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nomadcrna has 30 years experience as a CRNA, NP and specializes in Anesthesia, Pain, Emergency Medicine.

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I'm not sure why that is the case. That is facility specific as the FNP can see any age across the life span.

If i were an FNP, I would demand to practice at my full scope or I would leave.

Once again, that is NOT the licensure but your facility.

I am really glad that I read this thread and then the concensus paper that is referenced, since this is an issue that I struggled with as well- applied and was accepted to an FNP and an adult NP program, and ultimately chose the adult, starting spring of 2012- still wonder a tiny bit if I've made the right decision.

Thanks for the advice because I did go back and check and the program at the university where I'll be attending is now called Adult-Gerontological, which means that I would be eligible to sit for that NP exam in 2013- assuming everything goes according to plan.

Part of my rationale is based on that, where I work, our FNP can only see up to age 65. That excludes a lot of people. Geriatrics is going to continue to be a high-need area- and I think this direction of the licensure really makes a lot of sense.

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SHGR is a MSN, RN, CNS and specializes in nursing education.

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I'm not sure why that is the case. That is facility specific as the FNP can see any age across the life span.

I was aware that this was our facility policy, and for reasons that make sense to me, but I guess I thought it was a common policy.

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traumaRUs has 27 years experience as a MSN, APRN, CNS and specializes in Nephrology, Cardiology, ER, ICU.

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Agree with nomadcrna: this limits your scope of practice - who take scare of those over age 65?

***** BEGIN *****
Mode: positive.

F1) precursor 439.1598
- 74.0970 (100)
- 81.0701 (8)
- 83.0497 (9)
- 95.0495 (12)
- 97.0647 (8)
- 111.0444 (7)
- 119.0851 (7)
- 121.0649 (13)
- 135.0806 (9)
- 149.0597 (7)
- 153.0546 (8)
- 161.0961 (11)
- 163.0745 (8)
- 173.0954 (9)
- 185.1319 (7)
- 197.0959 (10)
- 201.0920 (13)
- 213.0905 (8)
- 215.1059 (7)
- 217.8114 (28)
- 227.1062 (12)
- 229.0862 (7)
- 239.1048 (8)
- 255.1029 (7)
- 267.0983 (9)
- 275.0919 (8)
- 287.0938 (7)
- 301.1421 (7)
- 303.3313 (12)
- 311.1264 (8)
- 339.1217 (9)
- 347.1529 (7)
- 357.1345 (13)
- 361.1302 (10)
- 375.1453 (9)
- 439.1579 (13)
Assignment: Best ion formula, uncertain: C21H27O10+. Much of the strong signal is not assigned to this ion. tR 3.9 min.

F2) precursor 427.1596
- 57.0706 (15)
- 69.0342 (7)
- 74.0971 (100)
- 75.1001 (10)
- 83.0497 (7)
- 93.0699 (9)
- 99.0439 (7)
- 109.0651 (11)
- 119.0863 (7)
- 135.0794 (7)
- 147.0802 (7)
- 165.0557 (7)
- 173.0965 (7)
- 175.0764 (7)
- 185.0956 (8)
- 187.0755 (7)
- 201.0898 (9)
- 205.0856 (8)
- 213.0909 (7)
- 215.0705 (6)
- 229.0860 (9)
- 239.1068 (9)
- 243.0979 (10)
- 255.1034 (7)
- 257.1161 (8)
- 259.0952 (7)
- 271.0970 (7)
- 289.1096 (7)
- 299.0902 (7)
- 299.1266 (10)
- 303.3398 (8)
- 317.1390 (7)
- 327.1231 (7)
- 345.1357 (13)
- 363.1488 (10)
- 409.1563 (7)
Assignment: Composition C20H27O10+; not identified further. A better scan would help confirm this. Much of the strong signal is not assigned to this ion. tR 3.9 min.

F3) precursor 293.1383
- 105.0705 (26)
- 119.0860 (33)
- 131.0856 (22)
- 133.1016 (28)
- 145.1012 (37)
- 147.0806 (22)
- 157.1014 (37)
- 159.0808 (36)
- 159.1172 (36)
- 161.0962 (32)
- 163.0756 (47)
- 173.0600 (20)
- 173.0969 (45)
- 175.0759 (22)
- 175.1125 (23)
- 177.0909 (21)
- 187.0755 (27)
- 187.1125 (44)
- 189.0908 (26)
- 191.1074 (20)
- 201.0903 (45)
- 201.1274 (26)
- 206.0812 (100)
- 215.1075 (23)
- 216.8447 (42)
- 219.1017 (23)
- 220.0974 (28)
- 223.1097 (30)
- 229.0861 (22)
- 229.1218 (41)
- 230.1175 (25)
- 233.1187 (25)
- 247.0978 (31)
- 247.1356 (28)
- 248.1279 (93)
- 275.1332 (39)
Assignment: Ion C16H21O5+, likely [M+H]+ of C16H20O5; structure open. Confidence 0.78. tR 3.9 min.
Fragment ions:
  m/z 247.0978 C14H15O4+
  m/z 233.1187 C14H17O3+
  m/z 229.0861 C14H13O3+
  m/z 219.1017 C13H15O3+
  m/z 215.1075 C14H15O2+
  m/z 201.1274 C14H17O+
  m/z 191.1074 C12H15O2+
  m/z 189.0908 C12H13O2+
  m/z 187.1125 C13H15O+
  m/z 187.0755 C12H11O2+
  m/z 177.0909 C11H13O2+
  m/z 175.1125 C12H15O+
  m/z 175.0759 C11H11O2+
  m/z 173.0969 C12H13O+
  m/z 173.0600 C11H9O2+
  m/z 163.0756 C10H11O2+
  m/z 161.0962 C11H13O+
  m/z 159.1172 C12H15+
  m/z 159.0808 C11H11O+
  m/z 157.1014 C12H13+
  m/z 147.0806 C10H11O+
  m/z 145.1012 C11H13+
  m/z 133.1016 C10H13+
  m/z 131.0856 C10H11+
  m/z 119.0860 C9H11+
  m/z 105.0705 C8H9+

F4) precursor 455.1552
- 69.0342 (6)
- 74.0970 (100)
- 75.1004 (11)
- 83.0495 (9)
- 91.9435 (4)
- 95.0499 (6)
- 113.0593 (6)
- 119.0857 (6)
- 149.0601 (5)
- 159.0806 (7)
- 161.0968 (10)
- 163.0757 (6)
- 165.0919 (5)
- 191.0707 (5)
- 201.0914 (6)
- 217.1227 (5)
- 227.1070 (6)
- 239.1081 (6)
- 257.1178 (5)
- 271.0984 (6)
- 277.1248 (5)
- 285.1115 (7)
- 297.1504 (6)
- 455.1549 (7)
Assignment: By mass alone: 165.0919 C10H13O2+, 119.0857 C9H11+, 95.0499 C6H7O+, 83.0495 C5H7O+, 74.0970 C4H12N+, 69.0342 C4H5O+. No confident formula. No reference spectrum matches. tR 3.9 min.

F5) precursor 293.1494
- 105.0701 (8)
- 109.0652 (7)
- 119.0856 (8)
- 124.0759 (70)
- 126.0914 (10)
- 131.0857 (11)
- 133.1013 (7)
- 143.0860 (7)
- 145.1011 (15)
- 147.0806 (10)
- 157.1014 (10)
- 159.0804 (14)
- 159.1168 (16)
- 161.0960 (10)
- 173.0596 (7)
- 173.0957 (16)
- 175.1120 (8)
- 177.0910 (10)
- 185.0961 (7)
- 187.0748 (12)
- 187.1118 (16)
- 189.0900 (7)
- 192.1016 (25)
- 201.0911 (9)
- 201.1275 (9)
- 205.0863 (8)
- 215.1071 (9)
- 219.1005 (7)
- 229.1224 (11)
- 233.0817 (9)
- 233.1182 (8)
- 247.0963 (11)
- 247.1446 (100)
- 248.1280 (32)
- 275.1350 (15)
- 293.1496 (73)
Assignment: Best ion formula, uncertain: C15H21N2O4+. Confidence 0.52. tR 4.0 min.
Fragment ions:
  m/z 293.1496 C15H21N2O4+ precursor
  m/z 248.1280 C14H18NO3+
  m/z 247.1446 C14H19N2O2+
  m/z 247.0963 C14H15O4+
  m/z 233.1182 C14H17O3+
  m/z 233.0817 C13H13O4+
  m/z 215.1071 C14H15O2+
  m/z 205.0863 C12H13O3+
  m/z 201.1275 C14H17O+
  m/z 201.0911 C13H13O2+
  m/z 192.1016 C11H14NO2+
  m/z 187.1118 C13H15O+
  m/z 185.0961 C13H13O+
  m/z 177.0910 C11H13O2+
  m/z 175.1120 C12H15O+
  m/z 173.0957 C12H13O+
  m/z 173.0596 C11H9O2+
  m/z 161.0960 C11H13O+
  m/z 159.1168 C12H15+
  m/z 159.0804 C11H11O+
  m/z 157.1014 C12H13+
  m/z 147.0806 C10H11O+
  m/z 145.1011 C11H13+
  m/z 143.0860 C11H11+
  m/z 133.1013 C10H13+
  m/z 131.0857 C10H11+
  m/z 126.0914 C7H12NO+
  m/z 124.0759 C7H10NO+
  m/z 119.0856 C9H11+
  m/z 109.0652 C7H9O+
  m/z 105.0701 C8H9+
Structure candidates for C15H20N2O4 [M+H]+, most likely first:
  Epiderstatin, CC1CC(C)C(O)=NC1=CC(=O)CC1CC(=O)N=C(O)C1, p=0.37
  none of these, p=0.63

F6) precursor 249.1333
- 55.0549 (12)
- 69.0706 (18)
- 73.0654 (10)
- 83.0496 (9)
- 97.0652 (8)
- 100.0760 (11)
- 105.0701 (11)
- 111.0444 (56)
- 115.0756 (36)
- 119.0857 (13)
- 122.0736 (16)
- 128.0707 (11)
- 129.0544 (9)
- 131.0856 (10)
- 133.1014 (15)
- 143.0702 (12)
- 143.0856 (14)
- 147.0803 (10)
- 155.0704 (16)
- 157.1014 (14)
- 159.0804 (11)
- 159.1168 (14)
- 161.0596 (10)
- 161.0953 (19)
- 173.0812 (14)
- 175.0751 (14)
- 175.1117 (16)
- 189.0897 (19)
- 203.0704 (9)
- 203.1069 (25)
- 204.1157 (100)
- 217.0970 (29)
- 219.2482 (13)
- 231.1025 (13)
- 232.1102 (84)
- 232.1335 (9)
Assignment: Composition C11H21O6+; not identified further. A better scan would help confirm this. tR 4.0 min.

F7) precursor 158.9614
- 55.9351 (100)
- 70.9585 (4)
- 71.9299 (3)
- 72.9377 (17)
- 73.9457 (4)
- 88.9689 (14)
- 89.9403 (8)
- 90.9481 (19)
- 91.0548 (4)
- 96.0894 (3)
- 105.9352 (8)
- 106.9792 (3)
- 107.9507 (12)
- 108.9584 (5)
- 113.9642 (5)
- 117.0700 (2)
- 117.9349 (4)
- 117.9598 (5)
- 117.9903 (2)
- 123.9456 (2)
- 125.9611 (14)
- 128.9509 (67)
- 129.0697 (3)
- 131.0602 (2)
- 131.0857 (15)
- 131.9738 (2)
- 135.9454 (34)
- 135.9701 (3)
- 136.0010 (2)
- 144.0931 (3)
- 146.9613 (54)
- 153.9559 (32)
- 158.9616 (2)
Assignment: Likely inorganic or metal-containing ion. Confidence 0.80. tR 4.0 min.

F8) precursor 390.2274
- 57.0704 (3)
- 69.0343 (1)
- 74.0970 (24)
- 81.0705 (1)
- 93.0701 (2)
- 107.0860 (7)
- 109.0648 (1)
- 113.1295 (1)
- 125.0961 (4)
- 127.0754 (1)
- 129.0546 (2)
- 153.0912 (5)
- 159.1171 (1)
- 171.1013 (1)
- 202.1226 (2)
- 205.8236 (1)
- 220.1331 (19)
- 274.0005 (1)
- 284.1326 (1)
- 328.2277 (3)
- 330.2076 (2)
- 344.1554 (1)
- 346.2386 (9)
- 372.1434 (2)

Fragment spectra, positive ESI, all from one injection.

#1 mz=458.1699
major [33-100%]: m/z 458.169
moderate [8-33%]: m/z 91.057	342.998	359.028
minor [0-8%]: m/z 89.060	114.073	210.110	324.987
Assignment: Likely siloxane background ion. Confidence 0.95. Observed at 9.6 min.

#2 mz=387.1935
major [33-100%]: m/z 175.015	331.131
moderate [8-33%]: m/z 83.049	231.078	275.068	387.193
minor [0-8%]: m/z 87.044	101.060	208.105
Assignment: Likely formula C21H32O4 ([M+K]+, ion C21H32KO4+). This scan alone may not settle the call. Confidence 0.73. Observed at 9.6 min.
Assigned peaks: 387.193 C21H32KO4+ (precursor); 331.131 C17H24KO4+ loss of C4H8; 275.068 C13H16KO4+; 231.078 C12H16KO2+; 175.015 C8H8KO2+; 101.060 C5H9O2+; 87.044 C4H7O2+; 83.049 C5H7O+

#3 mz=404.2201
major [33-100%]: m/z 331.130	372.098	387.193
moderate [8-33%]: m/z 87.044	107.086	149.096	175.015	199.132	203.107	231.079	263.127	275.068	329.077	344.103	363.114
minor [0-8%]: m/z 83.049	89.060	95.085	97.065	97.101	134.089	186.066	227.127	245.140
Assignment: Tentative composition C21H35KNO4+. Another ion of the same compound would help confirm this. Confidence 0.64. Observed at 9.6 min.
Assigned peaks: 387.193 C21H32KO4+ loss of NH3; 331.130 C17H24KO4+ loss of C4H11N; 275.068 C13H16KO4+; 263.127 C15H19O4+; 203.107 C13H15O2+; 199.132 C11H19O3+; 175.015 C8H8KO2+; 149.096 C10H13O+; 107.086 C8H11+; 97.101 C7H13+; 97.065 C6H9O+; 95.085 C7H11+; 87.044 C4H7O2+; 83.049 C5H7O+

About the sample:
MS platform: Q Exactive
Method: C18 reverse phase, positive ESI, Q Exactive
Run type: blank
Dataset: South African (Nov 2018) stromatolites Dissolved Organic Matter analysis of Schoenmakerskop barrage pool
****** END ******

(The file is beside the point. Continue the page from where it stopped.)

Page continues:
In a few years there won't be just a gerontological or just an adult NP - so it will be this new NP?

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SHGR is a MSN, RN, CNS and specializes in nursing education.

2 Articles; 1,406 Posts; 31,416 Profile Views

In a few years there won't be just a gerontological or just an adult NP - so it will be this new NP?

There will be a combined adult-gerontological NP.

Those over 65 are handled by MD's and DO's where I work- no midlevels.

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traumaRUs has 27 years experience as a MSN, APRN, CNS and specializes in Nephrology, Cardiology, ER, ICU.

165 Articles; 21,045 Posts; 192,988 Profile Views

Wow! May I ask what kind of place you work? Clinic? Hospital? Something else?

I'm an adult CNS (title soon to be retired also) as well as a Peds CNS and I see everyone - I work in nephrology.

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nomadcrna has 30 years experience as a CRNA, NP and specializes in Anesthesia, Pain, Emergency Medicine.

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I do not provide mid level care and consider the term midlevel to be derogatory.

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traumaRUs has 27 years experience as a MSN, APRN, CNS and specializes in Nephrology, Cardiology, ER, ICU.

165 Articles; 21,045 Posts; 192,988 Profile Views

Nomadcrna - I politely request that you stay on target.

Most of us (myself included) are not offended by being called a midlevel practitioner.

It sure beats physician extender - which sounds just nasty to me. (See - we all have our biases).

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SHGR is a MSN, RN, CNS and specializes in nursing education.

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I work in a Family Medicine clinic.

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SHGR is a MSN, RN, CNS and specializes in nursing education.

2 Articles; 1,406 Posts; 31,416 Profile Views

Most of us (myself included) are not offended by being called a midlevel practitioner.

It sure beats physician extender - which sounds just nasty to me. (See - we all have our biases).

I don't think it's intended to be a derogatory term, and I don't consider it to be one either. The philosophy and history behind NP's is pretty awesome, actually, and I'm behind it 100%. I can't wait to provide competent, cost-effective primary care. :)

The dilemma, for me, is that I don't really feel comfortable around kids- little kids I mean- and imagining myself trying to figure things out about - and being responsible for!- a little tiny person that can't articulate what hurts is totally scary. Of course elderly people with dementia could be in the same boat, or a person in his or her 20's with a developmental delay, or heck one of our low educational/T19 patients...I do phone triage and just being honest here...maybe I should just do the FNP after all!!!